“Spotify and The Pirate Bay don’t just share a country;” Mario Sundar agrees, “they share an operating system.”  In many ways, Spotify is an embodiment of Andrew Chen’s 80/20 Rule—that is, products that copy the fundamentals (80%) of a successful product and reinvent the remaining 20% can significantly shorten the time it takes to find product/market fit. However, Chen asserts that the 20% can’t be secondary, tertiary product features, but should be “baked deeply into the core of the product … Something the end user can see and feel within the first 30 seconds.” .Despite the fact that Spotify may share around 80% of its characteristics—after all, value proposition and operating system are by no means minor characteristics—with Napster and Pirate Bay, unlike those two, Spotify is legal, and that distinction might be more significant than it seems (if that’s possible).

Growthhackers

Humans, in a gross generalization, are not creative creatures. Instead what we are really good at is remixing ideas. The smartest people in the world are, generally speaking, the best at absorbing and seeking knowledge, and translating those acute insights and learnings in a different domain or settings. In Andrew’s essay he discusses how you only need to innovate on the “top 20%” while your foundation, or your 80% stems from best practices and learnings from those who have made it before you did. In Spotify’s case their 20% was in embedding sharing as a core not a parcel feature of the product.

Every playlist, every song was a de-facto URL from day one. To demonstrate what that was like, here is what lifehacker had to say about Spotify in one of the very first product reviews about the company, published just a few months after their public launch.

Sharing any of your playlists is as easy as sharing a link: iTunes and other desktop players do a fair job of playlist creation, but if you want to share a playlist with a friend, your best bet is still to burn the mix to a CD. Yeah... old school, right? We've featured plenty of web-based music players designed to make sharing playlists a breeze, including MixTape.me (particularly notable to me because I created it).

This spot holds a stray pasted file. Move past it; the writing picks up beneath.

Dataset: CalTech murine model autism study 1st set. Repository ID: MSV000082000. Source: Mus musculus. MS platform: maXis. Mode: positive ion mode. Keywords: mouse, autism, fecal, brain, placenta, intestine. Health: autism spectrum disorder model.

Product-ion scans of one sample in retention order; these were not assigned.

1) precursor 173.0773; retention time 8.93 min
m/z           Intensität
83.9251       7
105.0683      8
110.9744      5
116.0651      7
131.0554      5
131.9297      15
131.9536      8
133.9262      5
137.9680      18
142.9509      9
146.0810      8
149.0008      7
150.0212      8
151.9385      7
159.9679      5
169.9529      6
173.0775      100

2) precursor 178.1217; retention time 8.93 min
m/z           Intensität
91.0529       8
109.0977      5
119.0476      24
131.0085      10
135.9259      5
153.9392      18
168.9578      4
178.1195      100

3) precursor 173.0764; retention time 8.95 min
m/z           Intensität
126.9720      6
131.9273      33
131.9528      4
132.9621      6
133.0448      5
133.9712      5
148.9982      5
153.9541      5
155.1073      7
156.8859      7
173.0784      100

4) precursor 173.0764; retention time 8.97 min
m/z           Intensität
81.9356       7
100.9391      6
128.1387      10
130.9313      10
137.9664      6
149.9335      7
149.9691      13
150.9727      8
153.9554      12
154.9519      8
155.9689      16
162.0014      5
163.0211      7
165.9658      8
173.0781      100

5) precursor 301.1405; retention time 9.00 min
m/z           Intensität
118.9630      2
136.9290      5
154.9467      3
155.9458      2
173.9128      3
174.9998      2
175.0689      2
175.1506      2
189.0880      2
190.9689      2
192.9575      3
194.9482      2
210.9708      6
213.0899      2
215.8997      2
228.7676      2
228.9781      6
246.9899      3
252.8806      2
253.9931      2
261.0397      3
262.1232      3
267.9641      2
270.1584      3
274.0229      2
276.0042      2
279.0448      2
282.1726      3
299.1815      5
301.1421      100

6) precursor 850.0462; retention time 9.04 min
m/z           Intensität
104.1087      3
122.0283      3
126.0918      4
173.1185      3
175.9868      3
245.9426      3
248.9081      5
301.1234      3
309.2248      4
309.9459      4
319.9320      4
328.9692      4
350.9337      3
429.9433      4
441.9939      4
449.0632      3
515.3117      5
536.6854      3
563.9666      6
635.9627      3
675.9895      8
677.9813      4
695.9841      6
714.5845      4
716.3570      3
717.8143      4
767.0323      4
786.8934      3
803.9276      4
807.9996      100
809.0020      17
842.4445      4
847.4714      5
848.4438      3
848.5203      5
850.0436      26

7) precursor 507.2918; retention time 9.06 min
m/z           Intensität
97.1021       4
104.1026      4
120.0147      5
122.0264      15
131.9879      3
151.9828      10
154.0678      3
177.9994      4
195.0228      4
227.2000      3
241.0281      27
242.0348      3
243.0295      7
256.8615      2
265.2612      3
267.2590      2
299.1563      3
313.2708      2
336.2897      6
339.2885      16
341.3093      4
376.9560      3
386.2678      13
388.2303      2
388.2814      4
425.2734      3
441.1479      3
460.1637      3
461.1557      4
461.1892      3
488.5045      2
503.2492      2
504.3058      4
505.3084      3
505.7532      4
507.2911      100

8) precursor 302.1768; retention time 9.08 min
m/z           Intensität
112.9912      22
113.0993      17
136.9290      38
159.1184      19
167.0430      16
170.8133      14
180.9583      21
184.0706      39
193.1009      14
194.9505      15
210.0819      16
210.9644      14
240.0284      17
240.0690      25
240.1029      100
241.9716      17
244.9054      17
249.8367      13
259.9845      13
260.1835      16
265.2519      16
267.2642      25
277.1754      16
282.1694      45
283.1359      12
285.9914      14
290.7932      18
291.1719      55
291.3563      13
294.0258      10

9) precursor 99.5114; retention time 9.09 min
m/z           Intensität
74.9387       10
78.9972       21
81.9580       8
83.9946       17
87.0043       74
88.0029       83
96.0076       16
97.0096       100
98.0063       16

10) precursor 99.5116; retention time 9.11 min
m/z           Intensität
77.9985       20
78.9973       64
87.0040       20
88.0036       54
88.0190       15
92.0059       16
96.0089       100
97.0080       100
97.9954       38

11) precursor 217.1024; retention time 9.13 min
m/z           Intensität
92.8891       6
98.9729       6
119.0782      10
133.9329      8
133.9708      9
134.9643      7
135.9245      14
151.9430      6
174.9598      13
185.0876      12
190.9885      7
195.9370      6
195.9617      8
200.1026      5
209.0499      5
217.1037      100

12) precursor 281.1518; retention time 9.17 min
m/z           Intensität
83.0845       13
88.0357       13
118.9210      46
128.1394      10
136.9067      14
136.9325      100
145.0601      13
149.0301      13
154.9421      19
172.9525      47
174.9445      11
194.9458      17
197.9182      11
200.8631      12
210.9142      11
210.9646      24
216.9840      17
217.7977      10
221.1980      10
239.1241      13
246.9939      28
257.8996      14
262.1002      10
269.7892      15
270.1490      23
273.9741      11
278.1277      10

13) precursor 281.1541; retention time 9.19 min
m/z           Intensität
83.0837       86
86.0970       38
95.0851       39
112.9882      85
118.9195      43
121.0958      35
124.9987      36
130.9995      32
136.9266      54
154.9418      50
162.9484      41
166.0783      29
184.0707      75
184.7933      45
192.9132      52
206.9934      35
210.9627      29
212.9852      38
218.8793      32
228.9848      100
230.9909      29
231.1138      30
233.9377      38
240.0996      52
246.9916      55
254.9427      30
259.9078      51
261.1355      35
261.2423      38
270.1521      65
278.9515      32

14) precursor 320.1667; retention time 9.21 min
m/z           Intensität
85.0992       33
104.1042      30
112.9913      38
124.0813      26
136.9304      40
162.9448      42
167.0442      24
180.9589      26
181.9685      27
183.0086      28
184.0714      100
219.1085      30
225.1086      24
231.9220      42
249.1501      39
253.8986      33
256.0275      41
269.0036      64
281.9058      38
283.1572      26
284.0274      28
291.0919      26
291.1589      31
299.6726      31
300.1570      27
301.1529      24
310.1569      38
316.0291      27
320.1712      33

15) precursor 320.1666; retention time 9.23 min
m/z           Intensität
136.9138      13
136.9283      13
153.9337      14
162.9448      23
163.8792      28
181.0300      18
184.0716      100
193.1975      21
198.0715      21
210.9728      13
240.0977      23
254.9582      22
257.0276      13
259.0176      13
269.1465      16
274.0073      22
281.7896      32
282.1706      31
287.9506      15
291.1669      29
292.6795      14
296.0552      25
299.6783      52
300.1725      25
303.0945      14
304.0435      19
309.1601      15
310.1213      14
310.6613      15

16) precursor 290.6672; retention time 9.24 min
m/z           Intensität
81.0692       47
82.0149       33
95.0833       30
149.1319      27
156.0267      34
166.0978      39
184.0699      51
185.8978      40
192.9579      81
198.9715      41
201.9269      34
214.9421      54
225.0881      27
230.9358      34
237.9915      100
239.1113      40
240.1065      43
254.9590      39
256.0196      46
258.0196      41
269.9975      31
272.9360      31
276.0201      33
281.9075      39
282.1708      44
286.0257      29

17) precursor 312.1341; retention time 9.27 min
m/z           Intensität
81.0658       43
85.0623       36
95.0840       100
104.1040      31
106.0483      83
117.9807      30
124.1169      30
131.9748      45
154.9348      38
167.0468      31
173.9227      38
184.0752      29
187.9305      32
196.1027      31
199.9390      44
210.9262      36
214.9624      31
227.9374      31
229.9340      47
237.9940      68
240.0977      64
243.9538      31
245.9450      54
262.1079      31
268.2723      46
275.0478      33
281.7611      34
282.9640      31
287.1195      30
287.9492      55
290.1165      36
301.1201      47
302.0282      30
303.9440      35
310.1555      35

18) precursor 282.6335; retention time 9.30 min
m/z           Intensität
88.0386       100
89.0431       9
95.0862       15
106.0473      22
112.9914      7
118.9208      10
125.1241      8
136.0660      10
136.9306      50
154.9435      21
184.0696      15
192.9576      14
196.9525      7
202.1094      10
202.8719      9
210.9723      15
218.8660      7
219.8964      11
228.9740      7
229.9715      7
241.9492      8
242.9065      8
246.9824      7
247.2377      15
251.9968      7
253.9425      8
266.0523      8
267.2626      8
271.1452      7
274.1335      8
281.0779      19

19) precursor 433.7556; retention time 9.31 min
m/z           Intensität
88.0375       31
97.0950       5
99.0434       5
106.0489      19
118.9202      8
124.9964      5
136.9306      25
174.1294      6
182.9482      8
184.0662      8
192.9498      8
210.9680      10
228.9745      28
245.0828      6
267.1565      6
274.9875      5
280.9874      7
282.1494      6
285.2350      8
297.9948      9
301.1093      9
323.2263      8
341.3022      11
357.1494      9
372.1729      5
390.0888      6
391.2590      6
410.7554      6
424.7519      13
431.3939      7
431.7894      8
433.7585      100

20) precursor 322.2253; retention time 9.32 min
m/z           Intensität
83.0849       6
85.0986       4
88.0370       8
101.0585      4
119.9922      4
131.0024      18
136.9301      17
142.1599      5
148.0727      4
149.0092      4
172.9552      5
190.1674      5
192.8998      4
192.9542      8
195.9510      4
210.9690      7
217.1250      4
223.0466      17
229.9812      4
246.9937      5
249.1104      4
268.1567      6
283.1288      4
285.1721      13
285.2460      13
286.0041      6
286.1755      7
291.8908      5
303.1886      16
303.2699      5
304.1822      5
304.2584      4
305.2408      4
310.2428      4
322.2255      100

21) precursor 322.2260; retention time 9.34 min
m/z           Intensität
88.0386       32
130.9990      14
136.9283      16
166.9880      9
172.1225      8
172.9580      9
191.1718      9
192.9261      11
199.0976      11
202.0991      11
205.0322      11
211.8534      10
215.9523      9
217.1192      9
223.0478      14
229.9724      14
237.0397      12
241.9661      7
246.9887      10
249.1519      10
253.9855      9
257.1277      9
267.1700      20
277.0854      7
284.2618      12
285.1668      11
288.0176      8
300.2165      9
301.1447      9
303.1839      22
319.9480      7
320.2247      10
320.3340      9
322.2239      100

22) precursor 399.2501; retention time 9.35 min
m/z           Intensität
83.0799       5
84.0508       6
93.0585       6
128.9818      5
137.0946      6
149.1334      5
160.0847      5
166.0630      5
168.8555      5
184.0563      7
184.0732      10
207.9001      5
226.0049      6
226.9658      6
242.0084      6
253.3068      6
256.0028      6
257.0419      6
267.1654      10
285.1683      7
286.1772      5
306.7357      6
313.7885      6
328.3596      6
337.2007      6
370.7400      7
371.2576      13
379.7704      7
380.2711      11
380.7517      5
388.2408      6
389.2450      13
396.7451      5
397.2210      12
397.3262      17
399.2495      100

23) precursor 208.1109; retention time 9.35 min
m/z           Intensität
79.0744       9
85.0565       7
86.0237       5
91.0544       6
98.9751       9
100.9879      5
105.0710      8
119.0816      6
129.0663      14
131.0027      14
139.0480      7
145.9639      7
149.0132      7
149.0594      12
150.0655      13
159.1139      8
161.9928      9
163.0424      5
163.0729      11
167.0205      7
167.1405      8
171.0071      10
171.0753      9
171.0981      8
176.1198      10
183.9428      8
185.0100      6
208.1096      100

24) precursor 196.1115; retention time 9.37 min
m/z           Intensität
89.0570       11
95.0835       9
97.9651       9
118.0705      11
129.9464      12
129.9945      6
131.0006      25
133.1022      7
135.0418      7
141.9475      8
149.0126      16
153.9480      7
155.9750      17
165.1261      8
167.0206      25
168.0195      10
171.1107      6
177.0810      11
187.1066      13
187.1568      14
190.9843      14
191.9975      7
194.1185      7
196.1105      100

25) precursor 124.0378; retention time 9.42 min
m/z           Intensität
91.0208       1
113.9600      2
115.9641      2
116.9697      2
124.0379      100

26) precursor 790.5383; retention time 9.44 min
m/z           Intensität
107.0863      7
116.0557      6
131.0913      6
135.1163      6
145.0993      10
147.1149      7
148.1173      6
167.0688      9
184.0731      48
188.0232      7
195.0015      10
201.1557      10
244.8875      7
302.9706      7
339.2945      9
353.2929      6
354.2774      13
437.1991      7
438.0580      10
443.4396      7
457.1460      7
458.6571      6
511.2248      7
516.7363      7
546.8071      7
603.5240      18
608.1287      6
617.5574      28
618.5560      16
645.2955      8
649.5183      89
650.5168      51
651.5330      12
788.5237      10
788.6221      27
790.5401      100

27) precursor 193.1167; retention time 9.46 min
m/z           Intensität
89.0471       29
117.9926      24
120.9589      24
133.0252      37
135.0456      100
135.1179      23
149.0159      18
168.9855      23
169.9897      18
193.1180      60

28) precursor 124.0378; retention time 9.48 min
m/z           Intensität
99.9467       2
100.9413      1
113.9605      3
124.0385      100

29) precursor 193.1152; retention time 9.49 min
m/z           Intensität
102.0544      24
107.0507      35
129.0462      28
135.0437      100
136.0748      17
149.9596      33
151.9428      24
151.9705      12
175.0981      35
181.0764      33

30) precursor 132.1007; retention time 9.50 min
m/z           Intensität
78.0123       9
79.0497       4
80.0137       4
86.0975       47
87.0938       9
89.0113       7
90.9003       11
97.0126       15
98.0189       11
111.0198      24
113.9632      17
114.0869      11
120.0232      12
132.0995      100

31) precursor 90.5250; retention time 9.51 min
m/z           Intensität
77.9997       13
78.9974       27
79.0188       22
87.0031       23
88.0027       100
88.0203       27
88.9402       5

With Spotify, sharing a playlist you've created is as simple as right-clicking any playlist in the sidebar and selecting Copy HTTP link or Copy Spotify URI. Send either link to a friend via email and clicking on it should send them straight to that playlist in Spotify. It's dead simple. A web site has already sprung up dedicated to sharing Spotify playlists. On top of that, Spotify already has tools built in for quickly sharing a playlist via Facebook or Delicious. Pretty cool stuff.

Collaborating on playlists is a breeze: But let's say you're not impressed with the simple playlist sharing. Spotify also lets you turn any playlist into a collaborative playlist by, again, simply right-clicking the playlist and then clicking Collaborative Playlist.


🤑 The Launch Formula

Each market Spotify launched in, they did three things and did them extremely well.

  1. For their hardcore fans: they would debut the premium service a few weeks/months prior to introducing their free version. This way anyone who really wants access to the service before its available to everyone could pay (and they did). Thus capturing as much revenue as possible

  2. For the general public: they introduced a free version, but it was invite-only. Each new member was given five invitations that they could use to invite their friends, no less no more; making having a Spotify invite a valuable currency and a status symbol within the tech community

  3. To seed each new market, they gave the first batch of invites to bloggers and notable techies. In the US for instance, Spotify also partnered with Klout, a service that measures online influence, to give out 15,000 to 20,000 invites. This way, as soon as Spotify launched in any new market, and as soon as any blogger wrote about them, they would get bombarded with people asking for invites (and engaging with their content). So they wrote more about the company, and the more they write the more people engage….you know how the flywheel goes.

  4. Pre-releases: for instance in the US just a few months after its launch there, Spotify allowed Premium users to listen to John Legend’s new album Evolver, including two additional bonus tracks, a week before it is released to the public.

    To put it all together,

    Spotify got their first 1 million customers by spending 2 years and 6 months negotiating with record labels and creating an extremely fast product by using some design hacks and building a P2P infrastructure. They went all in on-risk assumed excruciating losses in their first year by basically paying 100% of the revenue the Record Labels get from licensing music to the entirety of the Sweden. All whilst embedding social+music and creating some sort of network-effects to tech bloggers each time they write about the company.

    That’s it for today, see you next Tuesday 😉,